If you shoot for stock you're probably all too familiar with the need to do the proper research for captioning and keywording because captioning an image "Bird In Tree" severely limits the number of people who will stumble upon your amazing shot and offer top dollar to license it. I know many stock photographers (myself included) who will not submit an image to their agencies until they are able to properly identify the main elements. If they are outdoor/nature photographers they invest in an extensive library of field guides. But do you put forth the same effort when writing for your blog?
It's a pet peeve of mine - people who hold themselves out as 'experts' in a field who slap together blog posts off the top of their head with little effort in the name of proliferation. More concerned with quantity of posts over quality, they skip the basics tenets of responsible publishing and their responsibility to their readers. It really angers me when someone politely points out a misstatement (or ten) and the writer reacts in a cavalier manner.
In the 'old days' of print media there were fact-checkers, proof readers and copy editors who went over everything with a fine-tooth comb before it went to print. In this age of on-line digital media even the major publishers admit that their on-line copy editing standards are less stringent than those for print (source: Magazines and Their Web Sites, a Columbia Journalism Survey and Review). It's no wonder that the rest of the on-line publishing world picks up on those sloppy standards.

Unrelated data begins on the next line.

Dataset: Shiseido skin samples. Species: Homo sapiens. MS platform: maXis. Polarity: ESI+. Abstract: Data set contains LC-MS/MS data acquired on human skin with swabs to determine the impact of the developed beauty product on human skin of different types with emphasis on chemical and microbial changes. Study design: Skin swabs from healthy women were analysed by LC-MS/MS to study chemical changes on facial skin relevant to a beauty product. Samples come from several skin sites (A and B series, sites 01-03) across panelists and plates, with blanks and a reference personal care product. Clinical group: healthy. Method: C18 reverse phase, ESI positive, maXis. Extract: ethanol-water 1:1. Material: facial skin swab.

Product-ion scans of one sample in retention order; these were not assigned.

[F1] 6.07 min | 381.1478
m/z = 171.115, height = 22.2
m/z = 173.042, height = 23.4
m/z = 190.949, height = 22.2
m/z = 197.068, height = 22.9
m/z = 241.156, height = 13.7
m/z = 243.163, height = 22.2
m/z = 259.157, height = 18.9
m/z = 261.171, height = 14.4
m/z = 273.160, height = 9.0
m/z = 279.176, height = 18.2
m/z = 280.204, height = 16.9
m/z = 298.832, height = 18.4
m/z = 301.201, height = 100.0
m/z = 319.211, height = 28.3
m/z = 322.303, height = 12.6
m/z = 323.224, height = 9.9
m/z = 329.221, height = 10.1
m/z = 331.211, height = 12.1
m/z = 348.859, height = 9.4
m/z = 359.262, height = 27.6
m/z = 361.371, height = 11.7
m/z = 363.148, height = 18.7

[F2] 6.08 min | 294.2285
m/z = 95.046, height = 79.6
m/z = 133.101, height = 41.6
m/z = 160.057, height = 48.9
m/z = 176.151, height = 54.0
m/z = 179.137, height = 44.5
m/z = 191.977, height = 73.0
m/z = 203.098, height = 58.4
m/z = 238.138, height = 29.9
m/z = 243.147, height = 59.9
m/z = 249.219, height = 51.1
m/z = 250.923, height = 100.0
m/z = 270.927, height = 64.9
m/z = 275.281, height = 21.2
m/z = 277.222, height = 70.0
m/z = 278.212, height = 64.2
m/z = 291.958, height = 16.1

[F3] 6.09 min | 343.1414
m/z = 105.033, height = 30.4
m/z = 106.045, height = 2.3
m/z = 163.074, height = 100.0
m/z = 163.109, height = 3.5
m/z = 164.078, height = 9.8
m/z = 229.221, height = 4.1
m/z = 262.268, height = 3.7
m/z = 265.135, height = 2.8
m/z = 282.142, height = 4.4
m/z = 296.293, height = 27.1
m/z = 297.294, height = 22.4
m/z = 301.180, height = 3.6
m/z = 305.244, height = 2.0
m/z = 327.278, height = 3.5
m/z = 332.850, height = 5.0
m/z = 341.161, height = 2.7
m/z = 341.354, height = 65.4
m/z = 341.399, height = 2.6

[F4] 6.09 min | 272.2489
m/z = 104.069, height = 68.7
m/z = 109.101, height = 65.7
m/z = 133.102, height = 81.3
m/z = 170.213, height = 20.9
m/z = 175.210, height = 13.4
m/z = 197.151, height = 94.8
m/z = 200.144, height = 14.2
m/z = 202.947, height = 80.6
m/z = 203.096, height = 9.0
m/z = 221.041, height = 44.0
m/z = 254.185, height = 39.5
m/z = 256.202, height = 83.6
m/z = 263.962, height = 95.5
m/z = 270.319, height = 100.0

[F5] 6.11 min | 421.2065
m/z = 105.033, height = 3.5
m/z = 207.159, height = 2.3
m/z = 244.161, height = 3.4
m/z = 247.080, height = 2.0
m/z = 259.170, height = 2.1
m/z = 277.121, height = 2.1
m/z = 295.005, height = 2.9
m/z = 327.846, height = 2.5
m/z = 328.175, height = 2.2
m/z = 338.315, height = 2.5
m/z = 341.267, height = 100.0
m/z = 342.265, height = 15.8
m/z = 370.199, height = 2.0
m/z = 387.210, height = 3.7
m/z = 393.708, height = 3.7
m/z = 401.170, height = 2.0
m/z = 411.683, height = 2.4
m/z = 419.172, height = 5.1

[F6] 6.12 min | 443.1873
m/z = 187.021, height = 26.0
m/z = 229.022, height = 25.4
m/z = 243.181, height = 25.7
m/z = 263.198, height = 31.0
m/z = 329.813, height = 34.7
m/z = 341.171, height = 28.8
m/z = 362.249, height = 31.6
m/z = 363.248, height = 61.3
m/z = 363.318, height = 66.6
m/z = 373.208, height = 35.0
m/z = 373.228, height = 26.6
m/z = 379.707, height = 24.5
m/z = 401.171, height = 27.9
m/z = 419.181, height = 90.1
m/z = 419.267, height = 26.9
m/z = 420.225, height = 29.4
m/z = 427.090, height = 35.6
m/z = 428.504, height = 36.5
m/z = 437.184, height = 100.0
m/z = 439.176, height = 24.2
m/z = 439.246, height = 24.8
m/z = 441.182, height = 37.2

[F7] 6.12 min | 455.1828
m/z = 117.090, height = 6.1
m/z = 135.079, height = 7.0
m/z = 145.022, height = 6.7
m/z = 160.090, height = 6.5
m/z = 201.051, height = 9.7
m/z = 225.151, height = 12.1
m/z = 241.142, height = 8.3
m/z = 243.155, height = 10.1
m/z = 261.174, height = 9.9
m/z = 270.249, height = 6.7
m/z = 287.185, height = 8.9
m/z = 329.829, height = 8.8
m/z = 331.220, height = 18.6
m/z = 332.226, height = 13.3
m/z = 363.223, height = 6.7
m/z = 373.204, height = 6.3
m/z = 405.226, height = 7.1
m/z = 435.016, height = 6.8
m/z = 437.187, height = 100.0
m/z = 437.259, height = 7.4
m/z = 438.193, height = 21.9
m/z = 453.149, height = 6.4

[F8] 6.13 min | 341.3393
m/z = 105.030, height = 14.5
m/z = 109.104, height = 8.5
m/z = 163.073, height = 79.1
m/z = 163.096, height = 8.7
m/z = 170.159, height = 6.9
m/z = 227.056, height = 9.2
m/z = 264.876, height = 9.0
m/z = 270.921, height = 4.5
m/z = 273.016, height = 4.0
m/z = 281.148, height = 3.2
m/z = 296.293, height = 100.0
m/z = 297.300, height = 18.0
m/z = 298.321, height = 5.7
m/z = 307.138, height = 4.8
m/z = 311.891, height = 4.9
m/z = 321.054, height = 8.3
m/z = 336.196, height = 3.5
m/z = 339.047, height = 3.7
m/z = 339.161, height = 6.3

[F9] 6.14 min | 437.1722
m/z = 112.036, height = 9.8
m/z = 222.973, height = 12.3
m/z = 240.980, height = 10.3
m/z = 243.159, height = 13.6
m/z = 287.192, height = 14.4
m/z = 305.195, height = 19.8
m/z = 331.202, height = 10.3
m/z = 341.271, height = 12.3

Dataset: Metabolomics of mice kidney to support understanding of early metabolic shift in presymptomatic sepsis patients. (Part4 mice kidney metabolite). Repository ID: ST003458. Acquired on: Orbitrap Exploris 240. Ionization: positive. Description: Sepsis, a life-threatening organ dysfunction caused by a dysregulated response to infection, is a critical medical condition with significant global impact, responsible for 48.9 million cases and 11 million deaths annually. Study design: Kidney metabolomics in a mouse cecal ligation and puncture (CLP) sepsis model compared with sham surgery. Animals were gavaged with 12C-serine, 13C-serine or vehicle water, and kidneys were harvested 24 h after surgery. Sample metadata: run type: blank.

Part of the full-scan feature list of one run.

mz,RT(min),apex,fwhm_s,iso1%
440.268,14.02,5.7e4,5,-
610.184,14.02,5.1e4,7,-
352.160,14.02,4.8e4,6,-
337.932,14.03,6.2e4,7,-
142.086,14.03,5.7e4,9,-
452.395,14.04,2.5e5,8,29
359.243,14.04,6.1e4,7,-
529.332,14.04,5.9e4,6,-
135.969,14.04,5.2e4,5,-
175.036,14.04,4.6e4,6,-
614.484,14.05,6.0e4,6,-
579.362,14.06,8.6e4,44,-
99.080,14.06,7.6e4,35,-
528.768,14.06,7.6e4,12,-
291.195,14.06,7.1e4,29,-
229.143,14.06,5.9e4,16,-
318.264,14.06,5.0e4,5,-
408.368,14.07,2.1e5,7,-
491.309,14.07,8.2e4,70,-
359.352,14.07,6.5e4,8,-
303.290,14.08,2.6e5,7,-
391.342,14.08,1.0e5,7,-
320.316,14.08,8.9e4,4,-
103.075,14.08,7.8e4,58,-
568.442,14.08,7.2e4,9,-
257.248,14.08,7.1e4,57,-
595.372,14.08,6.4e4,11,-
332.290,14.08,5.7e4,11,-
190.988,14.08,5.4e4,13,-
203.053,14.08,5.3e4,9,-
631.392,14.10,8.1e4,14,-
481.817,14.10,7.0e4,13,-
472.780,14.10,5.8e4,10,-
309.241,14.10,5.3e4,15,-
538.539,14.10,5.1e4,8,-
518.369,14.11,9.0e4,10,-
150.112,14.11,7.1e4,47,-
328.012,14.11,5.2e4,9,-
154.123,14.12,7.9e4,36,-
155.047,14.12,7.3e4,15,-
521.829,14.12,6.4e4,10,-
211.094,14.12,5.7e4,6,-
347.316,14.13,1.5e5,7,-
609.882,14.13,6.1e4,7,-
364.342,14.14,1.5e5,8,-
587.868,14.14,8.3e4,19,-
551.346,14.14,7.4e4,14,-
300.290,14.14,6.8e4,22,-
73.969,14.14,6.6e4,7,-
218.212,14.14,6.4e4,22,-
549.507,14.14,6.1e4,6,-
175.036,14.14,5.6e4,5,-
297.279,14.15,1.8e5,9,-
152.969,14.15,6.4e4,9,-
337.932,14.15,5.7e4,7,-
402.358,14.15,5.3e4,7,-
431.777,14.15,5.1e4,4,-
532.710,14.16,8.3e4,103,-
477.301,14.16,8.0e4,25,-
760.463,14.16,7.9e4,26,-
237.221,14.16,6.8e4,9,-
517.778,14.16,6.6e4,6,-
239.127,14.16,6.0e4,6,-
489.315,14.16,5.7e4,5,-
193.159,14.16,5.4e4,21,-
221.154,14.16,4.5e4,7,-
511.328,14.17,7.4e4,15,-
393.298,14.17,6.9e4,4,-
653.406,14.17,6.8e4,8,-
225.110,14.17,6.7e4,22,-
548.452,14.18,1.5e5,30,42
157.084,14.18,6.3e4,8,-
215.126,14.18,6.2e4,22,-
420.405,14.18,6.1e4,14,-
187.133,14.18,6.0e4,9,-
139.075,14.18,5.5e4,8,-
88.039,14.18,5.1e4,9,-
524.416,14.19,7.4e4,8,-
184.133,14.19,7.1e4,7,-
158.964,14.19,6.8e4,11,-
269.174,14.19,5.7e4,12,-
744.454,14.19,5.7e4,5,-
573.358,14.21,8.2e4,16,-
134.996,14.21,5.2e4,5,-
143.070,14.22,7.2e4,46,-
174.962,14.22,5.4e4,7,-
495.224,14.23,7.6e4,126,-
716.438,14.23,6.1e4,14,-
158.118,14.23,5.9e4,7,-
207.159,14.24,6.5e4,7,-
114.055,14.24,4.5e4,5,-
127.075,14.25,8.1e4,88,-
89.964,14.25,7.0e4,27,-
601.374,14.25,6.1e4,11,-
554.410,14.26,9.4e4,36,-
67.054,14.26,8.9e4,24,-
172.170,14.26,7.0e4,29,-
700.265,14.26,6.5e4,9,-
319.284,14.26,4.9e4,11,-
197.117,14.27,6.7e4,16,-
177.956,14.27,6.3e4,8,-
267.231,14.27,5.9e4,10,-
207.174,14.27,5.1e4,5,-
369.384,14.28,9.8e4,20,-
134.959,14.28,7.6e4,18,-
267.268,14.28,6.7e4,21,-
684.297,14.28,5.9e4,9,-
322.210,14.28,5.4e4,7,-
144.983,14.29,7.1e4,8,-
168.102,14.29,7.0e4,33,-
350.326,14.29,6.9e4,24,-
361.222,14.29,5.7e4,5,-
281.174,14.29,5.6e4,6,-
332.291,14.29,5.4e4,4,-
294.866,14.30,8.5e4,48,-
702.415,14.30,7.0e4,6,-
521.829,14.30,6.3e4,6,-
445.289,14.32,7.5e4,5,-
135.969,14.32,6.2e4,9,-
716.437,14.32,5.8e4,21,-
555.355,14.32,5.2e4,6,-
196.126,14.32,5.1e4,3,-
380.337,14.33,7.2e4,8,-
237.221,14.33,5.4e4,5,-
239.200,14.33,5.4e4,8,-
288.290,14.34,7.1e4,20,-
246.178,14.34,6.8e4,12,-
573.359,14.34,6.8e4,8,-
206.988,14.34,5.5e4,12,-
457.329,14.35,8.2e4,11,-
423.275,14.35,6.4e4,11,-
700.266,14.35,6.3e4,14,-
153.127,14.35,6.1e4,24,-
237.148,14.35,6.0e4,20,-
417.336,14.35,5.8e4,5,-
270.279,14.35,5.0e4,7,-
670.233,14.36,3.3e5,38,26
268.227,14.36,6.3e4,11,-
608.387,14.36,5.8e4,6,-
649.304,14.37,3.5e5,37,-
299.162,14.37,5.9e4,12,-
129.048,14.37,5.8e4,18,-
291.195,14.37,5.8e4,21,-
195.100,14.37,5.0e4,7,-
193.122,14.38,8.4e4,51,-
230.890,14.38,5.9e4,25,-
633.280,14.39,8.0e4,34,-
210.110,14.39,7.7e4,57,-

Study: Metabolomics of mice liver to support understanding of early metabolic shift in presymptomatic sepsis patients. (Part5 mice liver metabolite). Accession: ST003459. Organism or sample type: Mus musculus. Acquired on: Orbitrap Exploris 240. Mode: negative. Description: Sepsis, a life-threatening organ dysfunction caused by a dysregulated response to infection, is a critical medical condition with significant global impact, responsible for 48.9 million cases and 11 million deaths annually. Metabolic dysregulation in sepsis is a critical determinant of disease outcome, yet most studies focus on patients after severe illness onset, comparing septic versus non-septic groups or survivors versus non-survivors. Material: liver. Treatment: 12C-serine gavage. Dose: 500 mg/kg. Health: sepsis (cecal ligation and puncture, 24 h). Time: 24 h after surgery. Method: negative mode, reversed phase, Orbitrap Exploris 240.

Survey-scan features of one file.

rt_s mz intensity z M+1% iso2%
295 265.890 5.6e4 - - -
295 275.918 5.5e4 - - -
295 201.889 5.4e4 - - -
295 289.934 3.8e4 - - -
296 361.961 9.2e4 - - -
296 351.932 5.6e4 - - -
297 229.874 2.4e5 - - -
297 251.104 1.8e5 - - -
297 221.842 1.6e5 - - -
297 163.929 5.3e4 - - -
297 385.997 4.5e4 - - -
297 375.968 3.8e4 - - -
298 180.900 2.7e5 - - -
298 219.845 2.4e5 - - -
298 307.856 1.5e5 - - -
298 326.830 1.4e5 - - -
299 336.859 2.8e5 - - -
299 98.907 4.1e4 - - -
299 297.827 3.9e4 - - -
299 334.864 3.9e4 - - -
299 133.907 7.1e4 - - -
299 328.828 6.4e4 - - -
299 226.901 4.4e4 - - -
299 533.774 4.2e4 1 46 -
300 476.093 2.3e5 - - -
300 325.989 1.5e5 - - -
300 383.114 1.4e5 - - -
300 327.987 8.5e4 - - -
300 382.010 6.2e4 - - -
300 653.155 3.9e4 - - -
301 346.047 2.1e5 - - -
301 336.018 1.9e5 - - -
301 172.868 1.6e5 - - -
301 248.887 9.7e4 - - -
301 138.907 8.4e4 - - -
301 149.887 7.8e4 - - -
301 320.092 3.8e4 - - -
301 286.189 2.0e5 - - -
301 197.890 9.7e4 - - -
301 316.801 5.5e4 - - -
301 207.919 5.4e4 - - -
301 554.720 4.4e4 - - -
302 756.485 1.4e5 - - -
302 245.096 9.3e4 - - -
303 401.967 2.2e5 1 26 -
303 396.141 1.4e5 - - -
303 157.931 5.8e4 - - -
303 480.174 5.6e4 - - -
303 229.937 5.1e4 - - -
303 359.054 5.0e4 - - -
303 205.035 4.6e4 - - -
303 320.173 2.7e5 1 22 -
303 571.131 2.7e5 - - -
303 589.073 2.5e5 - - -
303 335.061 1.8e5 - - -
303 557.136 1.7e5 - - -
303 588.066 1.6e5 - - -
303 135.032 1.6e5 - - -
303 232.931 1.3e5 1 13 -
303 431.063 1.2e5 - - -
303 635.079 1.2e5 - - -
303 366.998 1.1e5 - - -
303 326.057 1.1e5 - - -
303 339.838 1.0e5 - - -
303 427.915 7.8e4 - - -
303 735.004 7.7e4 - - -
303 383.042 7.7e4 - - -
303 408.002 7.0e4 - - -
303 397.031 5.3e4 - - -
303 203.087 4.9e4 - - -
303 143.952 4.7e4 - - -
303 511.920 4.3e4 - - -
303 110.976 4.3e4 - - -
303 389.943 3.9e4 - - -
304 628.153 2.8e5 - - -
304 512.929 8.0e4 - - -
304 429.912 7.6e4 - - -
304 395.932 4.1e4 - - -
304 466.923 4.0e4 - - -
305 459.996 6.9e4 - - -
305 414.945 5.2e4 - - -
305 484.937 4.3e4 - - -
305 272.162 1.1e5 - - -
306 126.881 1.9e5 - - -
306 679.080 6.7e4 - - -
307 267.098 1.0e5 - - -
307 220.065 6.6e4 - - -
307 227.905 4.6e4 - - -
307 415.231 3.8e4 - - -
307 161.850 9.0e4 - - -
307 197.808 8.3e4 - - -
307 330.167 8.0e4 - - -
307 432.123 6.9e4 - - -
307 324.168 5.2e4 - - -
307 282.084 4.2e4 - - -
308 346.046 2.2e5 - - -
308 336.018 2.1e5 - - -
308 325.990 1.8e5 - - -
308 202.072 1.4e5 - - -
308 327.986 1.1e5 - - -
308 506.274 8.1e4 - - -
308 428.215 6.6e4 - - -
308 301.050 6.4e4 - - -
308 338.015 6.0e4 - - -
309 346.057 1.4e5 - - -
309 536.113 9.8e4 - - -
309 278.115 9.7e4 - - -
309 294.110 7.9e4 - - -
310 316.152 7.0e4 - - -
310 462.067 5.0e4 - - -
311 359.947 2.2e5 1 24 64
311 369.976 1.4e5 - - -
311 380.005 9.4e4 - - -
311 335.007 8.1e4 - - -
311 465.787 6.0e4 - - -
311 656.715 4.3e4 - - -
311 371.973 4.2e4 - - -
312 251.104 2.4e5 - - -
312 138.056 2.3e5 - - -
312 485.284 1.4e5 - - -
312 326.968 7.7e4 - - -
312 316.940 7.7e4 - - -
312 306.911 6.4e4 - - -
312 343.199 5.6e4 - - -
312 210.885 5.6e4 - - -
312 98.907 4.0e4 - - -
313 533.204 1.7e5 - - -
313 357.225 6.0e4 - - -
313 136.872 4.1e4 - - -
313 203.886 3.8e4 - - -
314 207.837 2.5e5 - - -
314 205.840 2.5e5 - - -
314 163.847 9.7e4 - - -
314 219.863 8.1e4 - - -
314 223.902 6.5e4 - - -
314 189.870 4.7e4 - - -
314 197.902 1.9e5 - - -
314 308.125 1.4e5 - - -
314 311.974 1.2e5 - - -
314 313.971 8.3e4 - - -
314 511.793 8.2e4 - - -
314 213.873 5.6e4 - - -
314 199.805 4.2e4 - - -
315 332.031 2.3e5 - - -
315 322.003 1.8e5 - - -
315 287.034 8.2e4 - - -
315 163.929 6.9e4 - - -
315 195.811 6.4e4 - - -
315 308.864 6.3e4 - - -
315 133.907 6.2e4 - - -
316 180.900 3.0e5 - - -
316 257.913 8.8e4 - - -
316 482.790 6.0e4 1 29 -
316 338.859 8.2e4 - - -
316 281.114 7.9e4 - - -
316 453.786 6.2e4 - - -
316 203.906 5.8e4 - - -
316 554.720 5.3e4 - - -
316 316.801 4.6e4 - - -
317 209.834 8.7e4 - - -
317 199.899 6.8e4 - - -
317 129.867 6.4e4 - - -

Not only does a blogger jeopardize their credibility when they publish incorrect information, if they make damaging statements about another person or company that are blatantly false they can potentially put themselves at risk for being sued. Anyone can sue for libel or defamation if they believe you have damaged their reputation, and if the plaintiff can prove that you made false statements and you don't have libel insurance or a large publishing house backing you up, you could be in a world of hurt just trying to defend yourself.
Legal issues aside, it's about ethics and responsibility to your readers, especially if you hold yourself out to be an expert. There is no excuse for an 'expert' to write an entire blog post built upon an incorrect premise because they didn't check their facts.
So to the woman who told me that she didn't care that she had made many completely incorrect statements about a company in her post that was meant to give advice to new professional photographers because she just didn't like the company after having a bad experience with them....you just might want to give that a little more thought.